Breast disorders may be noncancerous (benign) or cancerous (malignant). Most are noncancerous and not life threatening. Often, they do not require treatment. In contrast, breast cancer can mean loss of a breast or of life. Thus, for many women, breast cancer is their worst fear. However, potential problems can often be detected early when women do the following:
Are examined regularly by their doctor
Have mammograms as recommended
Early detection of breast cancer can be essential to successful treatment.
Women should be familiar with how their breasts and nipples normally look and feel, and men should also be aware of changes in or around their nipples. If a woman notices a change, she may want to do a breast self-examination. Women should report any changes to a health care practitioner right away. Most medical organizations no longer recommend monthly or weekly breast self-examinations as a routine way to check for cancer. Doing these examinations when there is no lump or other change does not help detect breast cancer early in women who get regular screening mammograms.
Symptoms of Breast Diseases
Symptoms related to the breast are common. They are the reason for more than 15 million visits to the doctor each year. These symptoms include:
A discharge from the nipple
Changes in the breast's skin (for example, the breast's skin may become pitted, puckered, red, thickened, or dimpled)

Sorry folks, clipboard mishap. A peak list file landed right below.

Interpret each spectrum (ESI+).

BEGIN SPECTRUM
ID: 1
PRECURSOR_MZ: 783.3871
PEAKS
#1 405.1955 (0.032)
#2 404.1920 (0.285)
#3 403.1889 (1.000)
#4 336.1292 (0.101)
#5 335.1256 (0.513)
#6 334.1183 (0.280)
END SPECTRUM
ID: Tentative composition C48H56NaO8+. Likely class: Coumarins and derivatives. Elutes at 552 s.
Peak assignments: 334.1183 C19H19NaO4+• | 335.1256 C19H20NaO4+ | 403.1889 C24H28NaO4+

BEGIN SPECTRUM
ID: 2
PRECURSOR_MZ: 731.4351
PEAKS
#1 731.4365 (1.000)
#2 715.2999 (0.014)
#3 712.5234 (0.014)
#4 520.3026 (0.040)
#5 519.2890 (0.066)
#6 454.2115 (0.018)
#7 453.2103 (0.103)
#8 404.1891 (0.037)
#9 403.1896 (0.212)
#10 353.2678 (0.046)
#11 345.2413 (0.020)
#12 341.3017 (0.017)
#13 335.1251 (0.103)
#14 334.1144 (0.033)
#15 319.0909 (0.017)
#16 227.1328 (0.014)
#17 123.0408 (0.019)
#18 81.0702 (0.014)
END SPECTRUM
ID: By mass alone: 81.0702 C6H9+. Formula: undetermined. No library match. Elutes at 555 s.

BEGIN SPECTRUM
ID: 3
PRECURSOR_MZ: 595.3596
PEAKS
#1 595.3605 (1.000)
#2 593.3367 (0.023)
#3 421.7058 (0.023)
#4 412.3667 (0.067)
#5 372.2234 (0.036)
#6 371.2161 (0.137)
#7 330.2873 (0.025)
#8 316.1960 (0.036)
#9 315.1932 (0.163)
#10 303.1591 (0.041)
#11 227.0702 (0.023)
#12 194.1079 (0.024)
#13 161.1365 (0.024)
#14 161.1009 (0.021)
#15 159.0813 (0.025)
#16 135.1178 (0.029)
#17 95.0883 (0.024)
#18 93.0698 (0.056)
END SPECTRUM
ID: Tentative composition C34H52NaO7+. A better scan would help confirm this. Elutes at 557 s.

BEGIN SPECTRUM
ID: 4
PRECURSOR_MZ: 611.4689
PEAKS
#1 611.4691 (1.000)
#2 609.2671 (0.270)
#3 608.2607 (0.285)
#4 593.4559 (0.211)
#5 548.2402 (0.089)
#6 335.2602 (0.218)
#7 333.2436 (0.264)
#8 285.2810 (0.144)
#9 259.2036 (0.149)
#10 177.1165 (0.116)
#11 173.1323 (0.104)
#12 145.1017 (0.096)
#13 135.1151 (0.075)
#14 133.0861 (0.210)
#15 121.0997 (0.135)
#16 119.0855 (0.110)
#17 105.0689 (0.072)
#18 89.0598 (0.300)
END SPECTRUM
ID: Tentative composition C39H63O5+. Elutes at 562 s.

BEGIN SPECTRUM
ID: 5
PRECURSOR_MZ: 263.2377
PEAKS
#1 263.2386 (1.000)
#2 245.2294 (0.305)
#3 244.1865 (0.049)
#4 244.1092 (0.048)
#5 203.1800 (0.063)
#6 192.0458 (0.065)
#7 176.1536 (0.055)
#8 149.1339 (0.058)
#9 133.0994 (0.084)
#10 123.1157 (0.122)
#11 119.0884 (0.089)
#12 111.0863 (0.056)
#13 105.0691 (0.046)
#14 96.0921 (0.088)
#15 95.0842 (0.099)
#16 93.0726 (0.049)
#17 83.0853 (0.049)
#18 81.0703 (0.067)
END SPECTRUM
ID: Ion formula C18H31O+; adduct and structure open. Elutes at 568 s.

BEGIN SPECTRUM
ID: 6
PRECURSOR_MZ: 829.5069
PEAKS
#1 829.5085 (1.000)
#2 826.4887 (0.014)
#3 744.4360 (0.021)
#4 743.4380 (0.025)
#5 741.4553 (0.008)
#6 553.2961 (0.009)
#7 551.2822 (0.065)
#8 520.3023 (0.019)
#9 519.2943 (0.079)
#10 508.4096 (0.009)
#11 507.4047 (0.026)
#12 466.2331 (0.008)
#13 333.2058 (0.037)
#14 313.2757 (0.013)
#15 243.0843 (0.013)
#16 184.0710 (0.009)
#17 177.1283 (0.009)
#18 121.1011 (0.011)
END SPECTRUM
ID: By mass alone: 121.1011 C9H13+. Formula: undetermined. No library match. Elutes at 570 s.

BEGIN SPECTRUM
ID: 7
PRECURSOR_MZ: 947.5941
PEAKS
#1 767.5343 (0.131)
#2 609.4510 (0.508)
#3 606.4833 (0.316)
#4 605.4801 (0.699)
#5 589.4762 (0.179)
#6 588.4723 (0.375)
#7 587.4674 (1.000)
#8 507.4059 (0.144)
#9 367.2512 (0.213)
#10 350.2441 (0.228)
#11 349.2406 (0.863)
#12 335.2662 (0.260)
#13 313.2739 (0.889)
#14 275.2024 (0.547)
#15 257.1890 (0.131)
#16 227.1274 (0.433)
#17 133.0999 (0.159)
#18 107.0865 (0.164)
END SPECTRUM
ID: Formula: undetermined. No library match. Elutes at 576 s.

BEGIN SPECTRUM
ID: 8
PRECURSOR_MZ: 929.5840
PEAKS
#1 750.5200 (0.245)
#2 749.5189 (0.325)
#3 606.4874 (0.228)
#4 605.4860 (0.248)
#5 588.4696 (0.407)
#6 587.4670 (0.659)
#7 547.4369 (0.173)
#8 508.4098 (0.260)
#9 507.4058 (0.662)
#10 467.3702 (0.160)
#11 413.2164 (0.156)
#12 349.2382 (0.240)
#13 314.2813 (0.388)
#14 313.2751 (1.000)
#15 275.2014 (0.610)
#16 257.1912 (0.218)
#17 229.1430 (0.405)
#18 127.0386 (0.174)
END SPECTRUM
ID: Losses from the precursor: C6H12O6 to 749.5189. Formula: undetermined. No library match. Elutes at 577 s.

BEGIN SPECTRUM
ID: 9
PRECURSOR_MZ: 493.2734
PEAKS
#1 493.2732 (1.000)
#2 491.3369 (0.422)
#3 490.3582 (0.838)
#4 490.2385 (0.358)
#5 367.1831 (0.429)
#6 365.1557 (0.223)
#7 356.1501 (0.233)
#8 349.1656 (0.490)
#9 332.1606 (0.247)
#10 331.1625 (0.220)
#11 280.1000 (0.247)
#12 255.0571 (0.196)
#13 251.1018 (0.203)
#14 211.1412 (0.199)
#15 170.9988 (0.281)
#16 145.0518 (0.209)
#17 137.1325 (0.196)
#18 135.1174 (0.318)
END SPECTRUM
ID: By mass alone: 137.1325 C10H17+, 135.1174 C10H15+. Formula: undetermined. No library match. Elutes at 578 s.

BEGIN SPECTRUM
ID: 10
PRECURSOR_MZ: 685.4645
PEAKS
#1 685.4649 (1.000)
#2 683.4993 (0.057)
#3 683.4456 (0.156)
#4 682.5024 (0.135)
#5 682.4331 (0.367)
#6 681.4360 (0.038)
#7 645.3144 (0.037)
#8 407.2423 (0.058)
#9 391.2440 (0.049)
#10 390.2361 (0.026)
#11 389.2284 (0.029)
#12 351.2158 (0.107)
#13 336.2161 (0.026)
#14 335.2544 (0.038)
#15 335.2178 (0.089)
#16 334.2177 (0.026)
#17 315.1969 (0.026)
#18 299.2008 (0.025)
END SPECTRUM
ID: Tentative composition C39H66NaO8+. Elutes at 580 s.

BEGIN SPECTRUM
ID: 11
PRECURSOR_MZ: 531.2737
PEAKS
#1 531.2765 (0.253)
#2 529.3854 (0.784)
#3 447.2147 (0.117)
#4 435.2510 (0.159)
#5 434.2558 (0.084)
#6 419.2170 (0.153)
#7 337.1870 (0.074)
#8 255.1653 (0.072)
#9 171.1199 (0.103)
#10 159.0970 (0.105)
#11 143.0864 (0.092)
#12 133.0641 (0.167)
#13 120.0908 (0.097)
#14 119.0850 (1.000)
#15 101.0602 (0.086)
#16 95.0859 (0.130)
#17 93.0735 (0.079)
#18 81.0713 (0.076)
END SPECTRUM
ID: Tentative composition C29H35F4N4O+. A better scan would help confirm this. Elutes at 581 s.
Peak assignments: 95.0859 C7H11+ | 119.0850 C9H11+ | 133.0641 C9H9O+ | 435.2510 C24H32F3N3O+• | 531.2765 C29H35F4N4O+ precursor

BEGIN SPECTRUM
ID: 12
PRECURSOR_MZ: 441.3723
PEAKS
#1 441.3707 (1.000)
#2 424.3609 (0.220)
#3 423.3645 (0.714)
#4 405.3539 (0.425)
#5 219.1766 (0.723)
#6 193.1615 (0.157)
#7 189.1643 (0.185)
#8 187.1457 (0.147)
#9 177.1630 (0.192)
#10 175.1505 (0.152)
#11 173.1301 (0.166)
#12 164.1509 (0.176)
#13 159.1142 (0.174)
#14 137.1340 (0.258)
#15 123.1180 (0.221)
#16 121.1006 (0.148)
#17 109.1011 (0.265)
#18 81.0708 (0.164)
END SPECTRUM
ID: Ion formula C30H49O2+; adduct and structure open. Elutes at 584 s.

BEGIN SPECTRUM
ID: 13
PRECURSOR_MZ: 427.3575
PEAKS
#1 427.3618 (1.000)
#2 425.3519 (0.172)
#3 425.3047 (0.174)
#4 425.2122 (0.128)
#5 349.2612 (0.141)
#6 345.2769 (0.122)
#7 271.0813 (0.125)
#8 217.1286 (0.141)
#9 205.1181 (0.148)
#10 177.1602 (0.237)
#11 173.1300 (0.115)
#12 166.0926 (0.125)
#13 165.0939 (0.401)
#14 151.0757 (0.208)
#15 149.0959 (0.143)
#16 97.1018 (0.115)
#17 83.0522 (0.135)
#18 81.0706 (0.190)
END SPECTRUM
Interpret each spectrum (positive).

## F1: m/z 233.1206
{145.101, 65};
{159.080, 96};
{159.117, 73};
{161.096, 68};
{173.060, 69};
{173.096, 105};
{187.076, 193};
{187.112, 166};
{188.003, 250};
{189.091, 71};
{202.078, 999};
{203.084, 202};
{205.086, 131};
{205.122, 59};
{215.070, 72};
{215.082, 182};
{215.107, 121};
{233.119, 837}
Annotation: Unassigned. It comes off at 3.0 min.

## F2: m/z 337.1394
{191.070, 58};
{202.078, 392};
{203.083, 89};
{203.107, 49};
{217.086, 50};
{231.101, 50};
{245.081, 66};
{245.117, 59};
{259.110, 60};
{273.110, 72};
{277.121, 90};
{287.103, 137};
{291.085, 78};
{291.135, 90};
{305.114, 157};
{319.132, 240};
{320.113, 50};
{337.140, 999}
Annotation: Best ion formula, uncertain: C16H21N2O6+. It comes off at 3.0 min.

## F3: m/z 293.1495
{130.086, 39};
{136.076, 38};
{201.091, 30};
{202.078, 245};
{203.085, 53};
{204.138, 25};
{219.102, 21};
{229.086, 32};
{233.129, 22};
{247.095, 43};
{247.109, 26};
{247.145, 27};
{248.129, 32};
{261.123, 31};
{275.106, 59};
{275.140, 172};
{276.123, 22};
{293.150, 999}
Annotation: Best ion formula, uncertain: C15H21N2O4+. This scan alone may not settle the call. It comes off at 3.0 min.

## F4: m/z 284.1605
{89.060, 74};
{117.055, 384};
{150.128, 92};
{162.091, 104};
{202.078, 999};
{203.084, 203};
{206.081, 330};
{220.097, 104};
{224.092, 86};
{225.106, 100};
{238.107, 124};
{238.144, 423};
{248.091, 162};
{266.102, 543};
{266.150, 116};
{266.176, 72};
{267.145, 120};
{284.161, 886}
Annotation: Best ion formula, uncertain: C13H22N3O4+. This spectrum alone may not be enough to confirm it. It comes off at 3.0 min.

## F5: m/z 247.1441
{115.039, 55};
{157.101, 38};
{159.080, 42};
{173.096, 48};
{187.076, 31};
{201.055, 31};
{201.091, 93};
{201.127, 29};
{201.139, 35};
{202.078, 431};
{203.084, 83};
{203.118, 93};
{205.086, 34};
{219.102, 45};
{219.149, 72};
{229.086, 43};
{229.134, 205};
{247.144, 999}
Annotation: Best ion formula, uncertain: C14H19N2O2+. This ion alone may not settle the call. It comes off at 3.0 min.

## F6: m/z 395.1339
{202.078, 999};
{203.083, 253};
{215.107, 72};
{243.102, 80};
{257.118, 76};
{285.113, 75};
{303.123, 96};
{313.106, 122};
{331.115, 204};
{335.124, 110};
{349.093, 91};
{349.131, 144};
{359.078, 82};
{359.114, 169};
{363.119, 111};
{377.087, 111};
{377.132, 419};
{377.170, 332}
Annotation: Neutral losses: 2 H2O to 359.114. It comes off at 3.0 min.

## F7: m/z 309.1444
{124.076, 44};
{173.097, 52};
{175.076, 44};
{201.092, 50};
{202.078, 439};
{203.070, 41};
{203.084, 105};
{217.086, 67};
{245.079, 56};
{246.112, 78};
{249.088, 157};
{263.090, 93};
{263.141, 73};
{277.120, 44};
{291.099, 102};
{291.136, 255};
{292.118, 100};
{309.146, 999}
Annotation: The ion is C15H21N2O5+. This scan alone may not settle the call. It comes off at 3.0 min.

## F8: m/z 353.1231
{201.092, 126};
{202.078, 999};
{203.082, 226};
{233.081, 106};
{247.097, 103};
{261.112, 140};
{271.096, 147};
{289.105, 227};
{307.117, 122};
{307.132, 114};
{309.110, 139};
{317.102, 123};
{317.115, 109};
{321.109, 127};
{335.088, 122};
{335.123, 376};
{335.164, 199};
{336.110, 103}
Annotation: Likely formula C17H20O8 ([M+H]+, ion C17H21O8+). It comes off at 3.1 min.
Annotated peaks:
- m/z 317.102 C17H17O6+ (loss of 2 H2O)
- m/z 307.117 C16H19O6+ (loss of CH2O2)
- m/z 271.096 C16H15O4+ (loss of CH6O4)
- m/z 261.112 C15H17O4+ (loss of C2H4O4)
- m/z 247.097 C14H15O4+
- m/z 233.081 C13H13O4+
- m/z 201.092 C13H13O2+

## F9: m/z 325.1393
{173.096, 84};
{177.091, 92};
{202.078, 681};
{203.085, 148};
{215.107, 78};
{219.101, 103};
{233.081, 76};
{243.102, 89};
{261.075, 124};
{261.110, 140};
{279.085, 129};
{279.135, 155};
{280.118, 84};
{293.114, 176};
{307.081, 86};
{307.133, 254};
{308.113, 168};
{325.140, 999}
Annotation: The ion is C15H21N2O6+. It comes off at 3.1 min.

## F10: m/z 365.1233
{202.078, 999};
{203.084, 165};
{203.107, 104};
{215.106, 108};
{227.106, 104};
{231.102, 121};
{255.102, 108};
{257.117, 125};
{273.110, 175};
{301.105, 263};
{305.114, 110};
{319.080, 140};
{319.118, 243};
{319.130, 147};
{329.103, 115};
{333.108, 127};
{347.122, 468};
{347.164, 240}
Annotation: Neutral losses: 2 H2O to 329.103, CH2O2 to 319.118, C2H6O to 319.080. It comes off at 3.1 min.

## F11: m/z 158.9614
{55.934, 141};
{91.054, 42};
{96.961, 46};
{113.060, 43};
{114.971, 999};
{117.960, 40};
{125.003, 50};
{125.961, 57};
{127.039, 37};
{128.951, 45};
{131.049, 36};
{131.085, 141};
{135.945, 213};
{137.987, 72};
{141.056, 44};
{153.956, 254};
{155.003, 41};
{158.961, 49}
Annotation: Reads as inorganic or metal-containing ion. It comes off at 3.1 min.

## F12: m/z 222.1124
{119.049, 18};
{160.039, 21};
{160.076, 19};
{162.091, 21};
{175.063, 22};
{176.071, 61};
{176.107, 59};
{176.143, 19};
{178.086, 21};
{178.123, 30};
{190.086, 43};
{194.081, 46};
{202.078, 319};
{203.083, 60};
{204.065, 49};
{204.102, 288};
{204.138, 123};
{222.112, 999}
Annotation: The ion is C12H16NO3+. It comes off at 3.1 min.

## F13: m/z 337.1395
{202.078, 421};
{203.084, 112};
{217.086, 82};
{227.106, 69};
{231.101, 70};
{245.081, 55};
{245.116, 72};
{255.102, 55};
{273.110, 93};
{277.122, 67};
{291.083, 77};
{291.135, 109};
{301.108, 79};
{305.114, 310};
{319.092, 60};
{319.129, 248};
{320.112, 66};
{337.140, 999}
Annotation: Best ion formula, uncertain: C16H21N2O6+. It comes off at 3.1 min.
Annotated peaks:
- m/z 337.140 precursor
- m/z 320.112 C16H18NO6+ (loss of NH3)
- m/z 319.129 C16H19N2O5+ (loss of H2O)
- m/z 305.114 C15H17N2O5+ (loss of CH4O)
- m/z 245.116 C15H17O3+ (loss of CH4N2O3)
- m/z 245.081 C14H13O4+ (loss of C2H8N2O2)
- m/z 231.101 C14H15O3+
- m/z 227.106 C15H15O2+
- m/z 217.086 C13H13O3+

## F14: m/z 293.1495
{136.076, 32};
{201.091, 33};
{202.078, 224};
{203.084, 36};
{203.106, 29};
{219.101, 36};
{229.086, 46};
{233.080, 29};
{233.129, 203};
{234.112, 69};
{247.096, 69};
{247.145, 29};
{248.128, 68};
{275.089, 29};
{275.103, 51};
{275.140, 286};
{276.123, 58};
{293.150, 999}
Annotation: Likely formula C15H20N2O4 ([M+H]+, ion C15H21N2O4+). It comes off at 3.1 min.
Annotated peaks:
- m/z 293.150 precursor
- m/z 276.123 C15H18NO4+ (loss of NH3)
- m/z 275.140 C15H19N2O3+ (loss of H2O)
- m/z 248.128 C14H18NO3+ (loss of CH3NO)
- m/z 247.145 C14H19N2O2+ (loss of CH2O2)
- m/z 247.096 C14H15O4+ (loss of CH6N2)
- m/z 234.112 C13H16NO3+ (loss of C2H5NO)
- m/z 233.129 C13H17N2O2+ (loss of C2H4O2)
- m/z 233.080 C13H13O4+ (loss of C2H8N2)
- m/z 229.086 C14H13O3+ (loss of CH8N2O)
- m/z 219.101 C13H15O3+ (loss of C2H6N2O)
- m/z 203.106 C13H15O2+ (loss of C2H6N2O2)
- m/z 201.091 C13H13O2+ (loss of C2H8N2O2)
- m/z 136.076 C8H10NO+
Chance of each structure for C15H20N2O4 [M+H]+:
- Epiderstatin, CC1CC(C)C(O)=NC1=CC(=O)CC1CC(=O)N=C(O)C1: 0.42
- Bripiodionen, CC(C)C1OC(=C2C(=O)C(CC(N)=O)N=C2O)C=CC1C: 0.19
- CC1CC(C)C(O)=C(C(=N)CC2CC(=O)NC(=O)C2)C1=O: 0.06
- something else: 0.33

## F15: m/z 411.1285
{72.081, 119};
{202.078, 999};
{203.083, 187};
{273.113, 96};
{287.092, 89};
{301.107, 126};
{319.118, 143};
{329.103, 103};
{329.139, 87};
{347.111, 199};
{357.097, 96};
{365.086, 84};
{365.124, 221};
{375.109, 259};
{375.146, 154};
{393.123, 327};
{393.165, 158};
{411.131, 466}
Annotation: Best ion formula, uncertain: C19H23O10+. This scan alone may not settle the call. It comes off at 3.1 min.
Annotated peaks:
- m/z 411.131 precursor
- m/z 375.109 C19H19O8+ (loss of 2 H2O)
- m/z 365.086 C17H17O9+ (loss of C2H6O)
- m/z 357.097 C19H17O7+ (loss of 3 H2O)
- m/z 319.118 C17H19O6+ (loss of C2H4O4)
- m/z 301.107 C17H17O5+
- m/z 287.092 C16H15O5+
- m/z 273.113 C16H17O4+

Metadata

Breast symptoms do not necessarily mean that a woman has breast cancer or another serious disorder. For example, monthly breast tenderness that is related to hormonal changes before a menstrual period does not indicate a serious disorder. However, women should see their doctor if they observe any change in a breast, particularly any of the following:
A lump or thickened area that feels distinctly different from other breast tissue
A lump that is stuck to the skin or chest wall
A lump that does not go away
Swelling that does not go away
Pitting, puckering, reddening, thickening, or dimpling in the skin of the breast
Scaly skin around the nipple
Changes in the shape of the breast
Changes in the nipple, such as being pulled inward
Discharge from the nipple, especially if it is bloody and/or occurs spontaneously (that is, without the nipple's being squeezed or stimulated by other means)
A breast examination is done. With the woman sitting or lying down, we inspect the breasts for irregularities in shape, a nipple that turns inward (inverted nipple), and lumps. We also check for dimpling, thickening, redness, or tightening of the skin over the breast. We apply pressure around the nipples to check for a discharge. The discharge is examined to determine whether it contains blood. The armpits are checked for enlarged lymph nodes.
We may examine the breast and armpits with the woman in different positions. For example, while sitting, you may be asked to press your palms together in front of the forehead. This position makes the chest muscles contract and makes subtle changes in the breast more noticeable.